The three models in this introductory Duralyt line are a 1.2-5x with a 36mm effective lens diameter (MSRP $1,055), a 2-8 power x 42mm (MSRP $1,111), and the model we were able to test, a 3-12x with a 50mm diameter (MSRP $1,166). All three come with a Zeiss #6 reticle or a #60, which is the same design as the #6, but with an extremely fine illuminated dot, for about $300 more. I looked around online and the street price is about $100 less, with the illuminated versions available at about $1300.
The applications for these three scopes are pretty wide The low power model would be great for any tactical work, 3-Gun competition, or close quarters hunting. The 2-8x is sufficient for just about any North American big game (with the exception of maybe Elk out west on the big open ranges), and the 3-12 is low power enough at 3x for deer hunting, but it also has the extra magnification power you need for long range Elk or varmint hunting, making a scope you could move from rifle to rifle for different purposes. As you can see from the pictures, I think the metallic steel grey matches what is being termed the “modern sporting rifle,” aka the AR-15 platform, really well, and it would look as great with a camo pattern as it does with this Rock River 24″ varmint rifle. Hunting is evolving with the times, and Zeiss riflescopes are evolving with it.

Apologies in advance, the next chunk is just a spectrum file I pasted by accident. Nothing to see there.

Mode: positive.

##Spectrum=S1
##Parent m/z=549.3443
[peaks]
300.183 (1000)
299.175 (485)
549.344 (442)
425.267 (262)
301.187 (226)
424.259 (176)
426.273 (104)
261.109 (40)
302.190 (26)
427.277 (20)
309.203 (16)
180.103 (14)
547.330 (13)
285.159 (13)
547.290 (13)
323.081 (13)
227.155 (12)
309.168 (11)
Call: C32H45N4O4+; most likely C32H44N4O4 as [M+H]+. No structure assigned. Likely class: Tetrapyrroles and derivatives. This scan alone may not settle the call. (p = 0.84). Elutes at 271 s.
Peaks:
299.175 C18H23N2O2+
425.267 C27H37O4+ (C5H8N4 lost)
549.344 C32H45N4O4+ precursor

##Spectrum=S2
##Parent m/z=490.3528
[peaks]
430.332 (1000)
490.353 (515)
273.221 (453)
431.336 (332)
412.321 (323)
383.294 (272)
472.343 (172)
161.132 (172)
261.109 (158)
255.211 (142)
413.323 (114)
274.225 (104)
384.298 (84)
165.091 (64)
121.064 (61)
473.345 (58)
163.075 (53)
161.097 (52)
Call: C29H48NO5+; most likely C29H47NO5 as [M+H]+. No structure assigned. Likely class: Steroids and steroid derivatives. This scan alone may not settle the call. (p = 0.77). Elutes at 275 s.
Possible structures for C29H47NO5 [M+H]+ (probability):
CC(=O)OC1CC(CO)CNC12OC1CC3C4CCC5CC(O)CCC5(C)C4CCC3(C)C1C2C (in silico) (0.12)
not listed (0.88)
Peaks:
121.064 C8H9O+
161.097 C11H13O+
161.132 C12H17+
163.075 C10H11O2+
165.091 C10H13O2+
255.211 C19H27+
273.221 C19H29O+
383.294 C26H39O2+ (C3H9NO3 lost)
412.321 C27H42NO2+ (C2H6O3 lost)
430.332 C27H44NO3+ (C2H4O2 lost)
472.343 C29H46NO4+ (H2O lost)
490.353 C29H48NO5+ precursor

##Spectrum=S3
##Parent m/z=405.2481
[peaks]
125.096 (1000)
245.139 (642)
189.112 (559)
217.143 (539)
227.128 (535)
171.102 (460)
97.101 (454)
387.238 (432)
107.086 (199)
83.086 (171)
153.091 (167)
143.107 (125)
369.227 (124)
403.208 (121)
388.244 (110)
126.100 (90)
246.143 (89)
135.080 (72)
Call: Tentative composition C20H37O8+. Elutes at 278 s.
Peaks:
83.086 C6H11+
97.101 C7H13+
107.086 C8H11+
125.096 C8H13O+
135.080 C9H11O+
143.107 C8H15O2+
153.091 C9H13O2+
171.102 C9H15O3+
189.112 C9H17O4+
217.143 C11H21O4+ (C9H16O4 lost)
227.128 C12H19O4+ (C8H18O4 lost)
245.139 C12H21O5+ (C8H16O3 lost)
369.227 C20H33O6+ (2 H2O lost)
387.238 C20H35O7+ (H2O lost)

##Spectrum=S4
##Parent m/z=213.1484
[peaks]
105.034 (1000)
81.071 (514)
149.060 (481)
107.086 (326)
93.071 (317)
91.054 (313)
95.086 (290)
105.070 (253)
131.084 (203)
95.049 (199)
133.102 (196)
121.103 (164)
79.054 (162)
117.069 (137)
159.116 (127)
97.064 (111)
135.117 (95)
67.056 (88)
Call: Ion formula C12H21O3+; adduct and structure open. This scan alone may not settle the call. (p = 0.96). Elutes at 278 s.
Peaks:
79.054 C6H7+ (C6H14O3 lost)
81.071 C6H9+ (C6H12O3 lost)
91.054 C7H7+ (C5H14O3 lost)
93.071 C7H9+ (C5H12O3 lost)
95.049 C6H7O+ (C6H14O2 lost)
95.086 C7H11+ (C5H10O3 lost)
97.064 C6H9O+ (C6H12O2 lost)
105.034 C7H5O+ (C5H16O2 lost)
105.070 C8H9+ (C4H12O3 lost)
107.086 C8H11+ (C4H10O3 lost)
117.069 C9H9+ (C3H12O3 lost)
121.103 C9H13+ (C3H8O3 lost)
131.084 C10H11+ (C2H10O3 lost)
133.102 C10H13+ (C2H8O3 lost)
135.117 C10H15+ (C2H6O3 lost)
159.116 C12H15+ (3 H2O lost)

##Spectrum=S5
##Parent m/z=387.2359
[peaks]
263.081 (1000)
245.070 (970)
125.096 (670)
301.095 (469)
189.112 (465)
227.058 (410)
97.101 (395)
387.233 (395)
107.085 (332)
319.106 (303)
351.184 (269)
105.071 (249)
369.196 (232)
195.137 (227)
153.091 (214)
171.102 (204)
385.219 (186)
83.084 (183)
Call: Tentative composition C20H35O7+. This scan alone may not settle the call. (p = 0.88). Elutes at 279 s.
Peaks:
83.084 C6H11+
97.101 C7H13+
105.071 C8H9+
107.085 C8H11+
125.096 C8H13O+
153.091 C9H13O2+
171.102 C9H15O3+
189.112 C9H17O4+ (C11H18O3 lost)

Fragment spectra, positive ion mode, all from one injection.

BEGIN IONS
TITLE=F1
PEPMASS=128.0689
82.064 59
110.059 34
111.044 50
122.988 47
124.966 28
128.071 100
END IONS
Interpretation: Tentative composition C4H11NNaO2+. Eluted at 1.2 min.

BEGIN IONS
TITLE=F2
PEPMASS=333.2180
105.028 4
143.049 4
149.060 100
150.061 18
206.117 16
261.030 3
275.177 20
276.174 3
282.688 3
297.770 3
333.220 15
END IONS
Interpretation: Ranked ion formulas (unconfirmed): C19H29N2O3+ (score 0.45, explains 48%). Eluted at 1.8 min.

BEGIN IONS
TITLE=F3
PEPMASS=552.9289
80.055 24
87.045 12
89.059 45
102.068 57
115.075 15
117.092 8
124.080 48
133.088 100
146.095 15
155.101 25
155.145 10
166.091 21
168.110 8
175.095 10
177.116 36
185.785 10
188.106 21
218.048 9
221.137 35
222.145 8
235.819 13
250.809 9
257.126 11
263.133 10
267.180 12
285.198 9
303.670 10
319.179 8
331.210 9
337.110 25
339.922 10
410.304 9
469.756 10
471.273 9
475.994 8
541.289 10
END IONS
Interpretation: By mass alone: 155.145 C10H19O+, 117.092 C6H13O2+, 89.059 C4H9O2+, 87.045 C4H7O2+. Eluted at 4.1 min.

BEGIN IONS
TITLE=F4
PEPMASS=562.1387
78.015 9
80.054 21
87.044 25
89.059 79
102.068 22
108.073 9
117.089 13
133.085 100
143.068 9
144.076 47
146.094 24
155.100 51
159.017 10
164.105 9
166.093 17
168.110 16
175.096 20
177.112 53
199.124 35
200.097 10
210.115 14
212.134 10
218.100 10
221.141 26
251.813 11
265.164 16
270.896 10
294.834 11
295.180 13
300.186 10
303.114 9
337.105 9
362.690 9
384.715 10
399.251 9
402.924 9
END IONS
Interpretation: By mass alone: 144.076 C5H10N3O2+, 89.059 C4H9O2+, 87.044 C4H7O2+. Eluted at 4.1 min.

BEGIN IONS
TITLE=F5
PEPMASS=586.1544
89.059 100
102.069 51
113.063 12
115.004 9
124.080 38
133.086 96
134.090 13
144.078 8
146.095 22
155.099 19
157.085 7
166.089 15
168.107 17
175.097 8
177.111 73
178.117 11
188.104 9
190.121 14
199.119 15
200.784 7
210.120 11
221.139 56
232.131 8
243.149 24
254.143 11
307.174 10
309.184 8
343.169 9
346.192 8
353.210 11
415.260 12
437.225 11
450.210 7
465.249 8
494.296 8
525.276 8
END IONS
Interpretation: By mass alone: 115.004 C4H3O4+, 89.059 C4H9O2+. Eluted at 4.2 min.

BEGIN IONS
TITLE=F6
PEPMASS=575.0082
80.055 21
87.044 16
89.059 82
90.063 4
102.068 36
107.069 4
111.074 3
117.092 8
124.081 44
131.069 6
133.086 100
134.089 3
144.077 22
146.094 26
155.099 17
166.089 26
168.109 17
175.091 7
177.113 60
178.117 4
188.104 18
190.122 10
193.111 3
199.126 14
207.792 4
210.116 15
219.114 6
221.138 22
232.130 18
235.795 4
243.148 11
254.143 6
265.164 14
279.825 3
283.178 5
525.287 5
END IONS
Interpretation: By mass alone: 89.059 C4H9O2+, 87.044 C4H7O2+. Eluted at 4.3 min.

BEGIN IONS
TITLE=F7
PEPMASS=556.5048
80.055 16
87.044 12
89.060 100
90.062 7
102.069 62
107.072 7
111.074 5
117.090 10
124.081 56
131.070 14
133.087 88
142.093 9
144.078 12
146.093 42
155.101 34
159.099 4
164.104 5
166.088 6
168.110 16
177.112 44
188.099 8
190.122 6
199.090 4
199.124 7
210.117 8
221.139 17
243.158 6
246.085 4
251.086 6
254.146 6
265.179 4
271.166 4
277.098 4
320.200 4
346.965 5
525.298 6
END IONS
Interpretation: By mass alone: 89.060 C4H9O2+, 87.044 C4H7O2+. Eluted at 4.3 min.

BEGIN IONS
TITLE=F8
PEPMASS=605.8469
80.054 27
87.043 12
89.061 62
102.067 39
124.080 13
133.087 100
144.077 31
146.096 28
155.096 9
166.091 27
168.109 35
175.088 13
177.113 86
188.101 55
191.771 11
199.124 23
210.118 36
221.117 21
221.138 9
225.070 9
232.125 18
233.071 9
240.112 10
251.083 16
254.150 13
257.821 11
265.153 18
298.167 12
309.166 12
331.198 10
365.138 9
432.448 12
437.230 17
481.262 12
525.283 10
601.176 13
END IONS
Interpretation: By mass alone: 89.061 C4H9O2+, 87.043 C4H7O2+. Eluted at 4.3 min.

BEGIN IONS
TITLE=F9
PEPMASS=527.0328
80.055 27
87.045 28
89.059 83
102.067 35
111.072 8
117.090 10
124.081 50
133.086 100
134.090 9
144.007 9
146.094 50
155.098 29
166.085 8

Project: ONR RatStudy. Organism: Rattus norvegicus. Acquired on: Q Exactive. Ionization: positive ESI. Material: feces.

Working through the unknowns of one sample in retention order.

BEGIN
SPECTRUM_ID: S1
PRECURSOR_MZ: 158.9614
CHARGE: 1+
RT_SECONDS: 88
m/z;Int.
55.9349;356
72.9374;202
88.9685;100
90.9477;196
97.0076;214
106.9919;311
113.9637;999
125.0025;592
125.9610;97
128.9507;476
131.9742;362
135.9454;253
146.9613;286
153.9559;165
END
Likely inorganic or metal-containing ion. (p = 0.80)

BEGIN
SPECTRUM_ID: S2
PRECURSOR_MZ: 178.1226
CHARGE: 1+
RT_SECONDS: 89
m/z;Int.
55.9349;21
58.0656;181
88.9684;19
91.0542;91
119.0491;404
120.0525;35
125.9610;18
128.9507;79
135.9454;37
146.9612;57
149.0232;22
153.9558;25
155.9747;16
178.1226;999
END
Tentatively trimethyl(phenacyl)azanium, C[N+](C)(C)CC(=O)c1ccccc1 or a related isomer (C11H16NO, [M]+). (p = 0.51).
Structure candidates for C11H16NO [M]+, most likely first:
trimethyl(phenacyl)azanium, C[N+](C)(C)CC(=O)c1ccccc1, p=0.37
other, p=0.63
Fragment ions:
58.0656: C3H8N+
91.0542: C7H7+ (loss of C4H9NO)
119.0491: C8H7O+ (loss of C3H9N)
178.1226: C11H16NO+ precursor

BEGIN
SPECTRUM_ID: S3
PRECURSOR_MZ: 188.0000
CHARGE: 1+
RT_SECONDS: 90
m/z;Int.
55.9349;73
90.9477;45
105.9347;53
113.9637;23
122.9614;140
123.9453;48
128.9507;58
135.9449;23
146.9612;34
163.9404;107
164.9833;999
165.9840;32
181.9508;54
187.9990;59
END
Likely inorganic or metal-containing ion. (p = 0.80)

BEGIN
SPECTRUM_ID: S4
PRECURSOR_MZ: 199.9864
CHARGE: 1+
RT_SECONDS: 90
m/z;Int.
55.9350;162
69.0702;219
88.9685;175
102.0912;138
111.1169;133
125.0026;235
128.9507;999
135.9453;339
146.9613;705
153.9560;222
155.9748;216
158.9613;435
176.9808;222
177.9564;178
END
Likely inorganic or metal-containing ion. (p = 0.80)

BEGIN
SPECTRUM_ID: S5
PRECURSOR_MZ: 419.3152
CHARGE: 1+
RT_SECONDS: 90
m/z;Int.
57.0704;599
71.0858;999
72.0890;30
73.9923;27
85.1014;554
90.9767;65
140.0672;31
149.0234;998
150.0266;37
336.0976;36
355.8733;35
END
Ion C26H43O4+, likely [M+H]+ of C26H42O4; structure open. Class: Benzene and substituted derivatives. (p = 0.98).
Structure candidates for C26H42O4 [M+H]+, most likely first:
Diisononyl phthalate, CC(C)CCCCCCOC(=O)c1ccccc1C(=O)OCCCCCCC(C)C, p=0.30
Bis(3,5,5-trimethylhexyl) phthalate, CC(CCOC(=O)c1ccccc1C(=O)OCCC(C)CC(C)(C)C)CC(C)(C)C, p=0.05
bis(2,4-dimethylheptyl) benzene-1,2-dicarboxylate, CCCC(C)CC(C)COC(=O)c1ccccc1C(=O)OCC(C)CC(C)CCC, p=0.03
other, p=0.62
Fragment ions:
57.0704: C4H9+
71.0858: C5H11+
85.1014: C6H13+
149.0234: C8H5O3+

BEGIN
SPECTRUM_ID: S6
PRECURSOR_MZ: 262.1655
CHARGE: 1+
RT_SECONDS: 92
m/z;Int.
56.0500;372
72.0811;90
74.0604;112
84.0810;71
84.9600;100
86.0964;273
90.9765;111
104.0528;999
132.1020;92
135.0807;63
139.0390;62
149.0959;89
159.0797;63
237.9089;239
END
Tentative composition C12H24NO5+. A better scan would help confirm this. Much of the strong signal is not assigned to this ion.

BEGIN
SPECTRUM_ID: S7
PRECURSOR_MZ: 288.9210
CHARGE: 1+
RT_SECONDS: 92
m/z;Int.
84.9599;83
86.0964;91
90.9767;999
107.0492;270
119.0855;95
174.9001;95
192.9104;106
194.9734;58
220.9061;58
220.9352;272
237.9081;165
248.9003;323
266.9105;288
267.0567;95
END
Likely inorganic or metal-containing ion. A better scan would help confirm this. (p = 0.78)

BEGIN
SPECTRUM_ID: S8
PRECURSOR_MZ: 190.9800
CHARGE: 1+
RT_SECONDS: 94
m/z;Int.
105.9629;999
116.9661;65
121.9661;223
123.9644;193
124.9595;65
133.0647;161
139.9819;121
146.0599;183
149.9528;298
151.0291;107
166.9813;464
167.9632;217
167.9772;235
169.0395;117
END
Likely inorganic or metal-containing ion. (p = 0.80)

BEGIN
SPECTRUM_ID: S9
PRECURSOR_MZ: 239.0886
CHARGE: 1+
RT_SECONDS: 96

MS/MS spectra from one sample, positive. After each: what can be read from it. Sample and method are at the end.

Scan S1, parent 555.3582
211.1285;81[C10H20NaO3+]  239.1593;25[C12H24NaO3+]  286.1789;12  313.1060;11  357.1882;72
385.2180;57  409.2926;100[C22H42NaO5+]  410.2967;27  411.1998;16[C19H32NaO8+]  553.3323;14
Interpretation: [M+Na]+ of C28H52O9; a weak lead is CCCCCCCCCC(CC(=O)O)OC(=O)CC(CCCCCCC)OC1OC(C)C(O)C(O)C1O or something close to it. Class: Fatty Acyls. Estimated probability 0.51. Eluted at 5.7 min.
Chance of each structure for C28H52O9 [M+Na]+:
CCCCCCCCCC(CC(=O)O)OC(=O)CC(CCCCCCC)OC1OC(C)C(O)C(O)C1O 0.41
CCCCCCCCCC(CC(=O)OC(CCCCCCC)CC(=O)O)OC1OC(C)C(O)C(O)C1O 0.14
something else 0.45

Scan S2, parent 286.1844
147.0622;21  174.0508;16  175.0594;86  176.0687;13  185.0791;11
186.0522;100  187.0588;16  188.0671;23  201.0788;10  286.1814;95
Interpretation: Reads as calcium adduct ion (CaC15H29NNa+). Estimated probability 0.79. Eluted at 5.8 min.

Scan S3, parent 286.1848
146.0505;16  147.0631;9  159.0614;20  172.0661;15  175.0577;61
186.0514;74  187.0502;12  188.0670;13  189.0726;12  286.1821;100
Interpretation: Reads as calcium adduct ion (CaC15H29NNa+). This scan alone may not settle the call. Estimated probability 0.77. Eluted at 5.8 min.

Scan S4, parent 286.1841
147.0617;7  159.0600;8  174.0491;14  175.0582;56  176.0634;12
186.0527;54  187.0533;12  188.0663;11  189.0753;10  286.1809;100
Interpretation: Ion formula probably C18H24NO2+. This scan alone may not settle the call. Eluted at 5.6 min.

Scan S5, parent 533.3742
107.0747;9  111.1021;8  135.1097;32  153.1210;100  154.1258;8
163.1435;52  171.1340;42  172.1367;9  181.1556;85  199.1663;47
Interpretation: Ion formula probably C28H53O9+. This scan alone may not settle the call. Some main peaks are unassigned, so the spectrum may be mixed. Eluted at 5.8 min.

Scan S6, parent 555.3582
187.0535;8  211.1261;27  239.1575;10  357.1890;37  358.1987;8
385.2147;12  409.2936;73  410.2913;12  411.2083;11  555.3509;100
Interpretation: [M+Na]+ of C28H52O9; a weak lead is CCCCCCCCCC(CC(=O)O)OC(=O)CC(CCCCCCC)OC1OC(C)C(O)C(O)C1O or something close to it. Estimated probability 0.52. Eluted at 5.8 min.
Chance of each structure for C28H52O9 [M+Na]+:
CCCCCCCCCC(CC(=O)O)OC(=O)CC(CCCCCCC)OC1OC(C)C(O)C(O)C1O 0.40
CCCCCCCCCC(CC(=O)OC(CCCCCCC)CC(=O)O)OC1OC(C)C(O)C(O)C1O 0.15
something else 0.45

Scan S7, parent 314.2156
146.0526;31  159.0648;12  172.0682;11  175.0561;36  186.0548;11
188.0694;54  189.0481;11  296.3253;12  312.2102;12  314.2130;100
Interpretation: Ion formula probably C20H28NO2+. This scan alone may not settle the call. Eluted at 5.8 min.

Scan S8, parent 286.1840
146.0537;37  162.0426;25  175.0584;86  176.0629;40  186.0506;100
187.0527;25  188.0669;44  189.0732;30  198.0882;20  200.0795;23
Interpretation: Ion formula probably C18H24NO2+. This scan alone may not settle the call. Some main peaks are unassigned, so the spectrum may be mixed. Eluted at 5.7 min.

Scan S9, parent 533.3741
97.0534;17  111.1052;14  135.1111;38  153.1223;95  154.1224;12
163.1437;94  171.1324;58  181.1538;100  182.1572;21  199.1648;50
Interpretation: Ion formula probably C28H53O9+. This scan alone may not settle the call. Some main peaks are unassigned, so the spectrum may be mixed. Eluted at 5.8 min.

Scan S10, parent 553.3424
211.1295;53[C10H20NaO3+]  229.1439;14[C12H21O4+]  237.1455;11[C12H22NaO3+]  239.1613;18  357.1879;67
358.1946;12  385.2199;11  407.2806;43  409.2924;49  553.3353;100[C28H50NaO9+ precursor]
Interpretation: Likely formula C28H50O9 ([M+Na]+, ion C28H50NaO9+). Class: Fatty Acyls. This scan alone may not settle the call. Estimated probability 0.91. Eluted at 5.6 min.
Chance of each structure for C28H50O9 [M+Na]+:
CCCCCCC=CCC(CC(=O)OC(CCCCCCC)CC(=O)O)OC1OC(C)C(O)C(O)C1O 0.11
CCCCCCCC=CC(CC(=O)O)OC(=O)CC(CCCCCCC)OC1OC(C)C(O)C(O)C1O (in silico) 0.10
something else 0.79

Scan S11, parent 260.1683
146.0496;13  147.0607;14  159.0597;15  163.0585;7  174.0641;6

The #6/60 reticle has a feature I like a lot. The crosshairs stop and the very center of the reticle is empty, allowing you to take a precision shot at distances beyond the magnification range of the scope. You are able to use the natural ability of your eyes to center a target in a framed, even circular, space, like a peep sight. You don’t get stuck with the crosshairs covering too much target, having to shoot “through” the + of the crosshairs. Add to this that if you get the illuminated model, the dot is .3″ at 100 yards, or about .3 Minutes of Angle (MOA). That adds up to about a one inch dot at 300 yards. If you are camping out on a prairie dog town with this 3-12x using the illuminated dot, the precision of the dot is small enough to be able to aim, rather than just cover the prairie dog with the dot and hope for the best, the way it would be with most 1-4 MOA dot sights on the market.
I’m a big fan of the Rapid Z reticles from Zeiss, and I hope they come out with this Duralyt series with the 30mm tube and the Rapid Z, but for now, if you don’t need the ranging (which most of us don’t even though we may enjoy having it), the #60 is a great reticle for most hunting and ammo combinations. Usually you have to back the dot down as far as you can to be able to estimate something like less than 1MOA coverage, but this Zeiss actually has .3MOA, and it really works like it is supposed to. The battery is a standard 2032 lithium, available at Wal-Mart, and it shuts off automatically after 4 hours. The buttons on the scope are easy, intuitive and most importantly, big, and the zooming ring is smooth and clear, with no binding. You get a lot of scope for your money, and as a lifetime purchase, I don’t think the engineering or the construction of the Zeiss will let you down.
We’ve included the chart here of the vital specs on all three Duralyt models, and some pictures of the one they sent us to check out. Before you buy a riflescope, you really should try to find a Zeiss dealer where you can compare the Zeiss head to head with scopes both below their price point, and those that are in their same price range. You will see the difference, and you will understand why it is a really good idea to always try the Zeiss.
Zeiss Sport Optics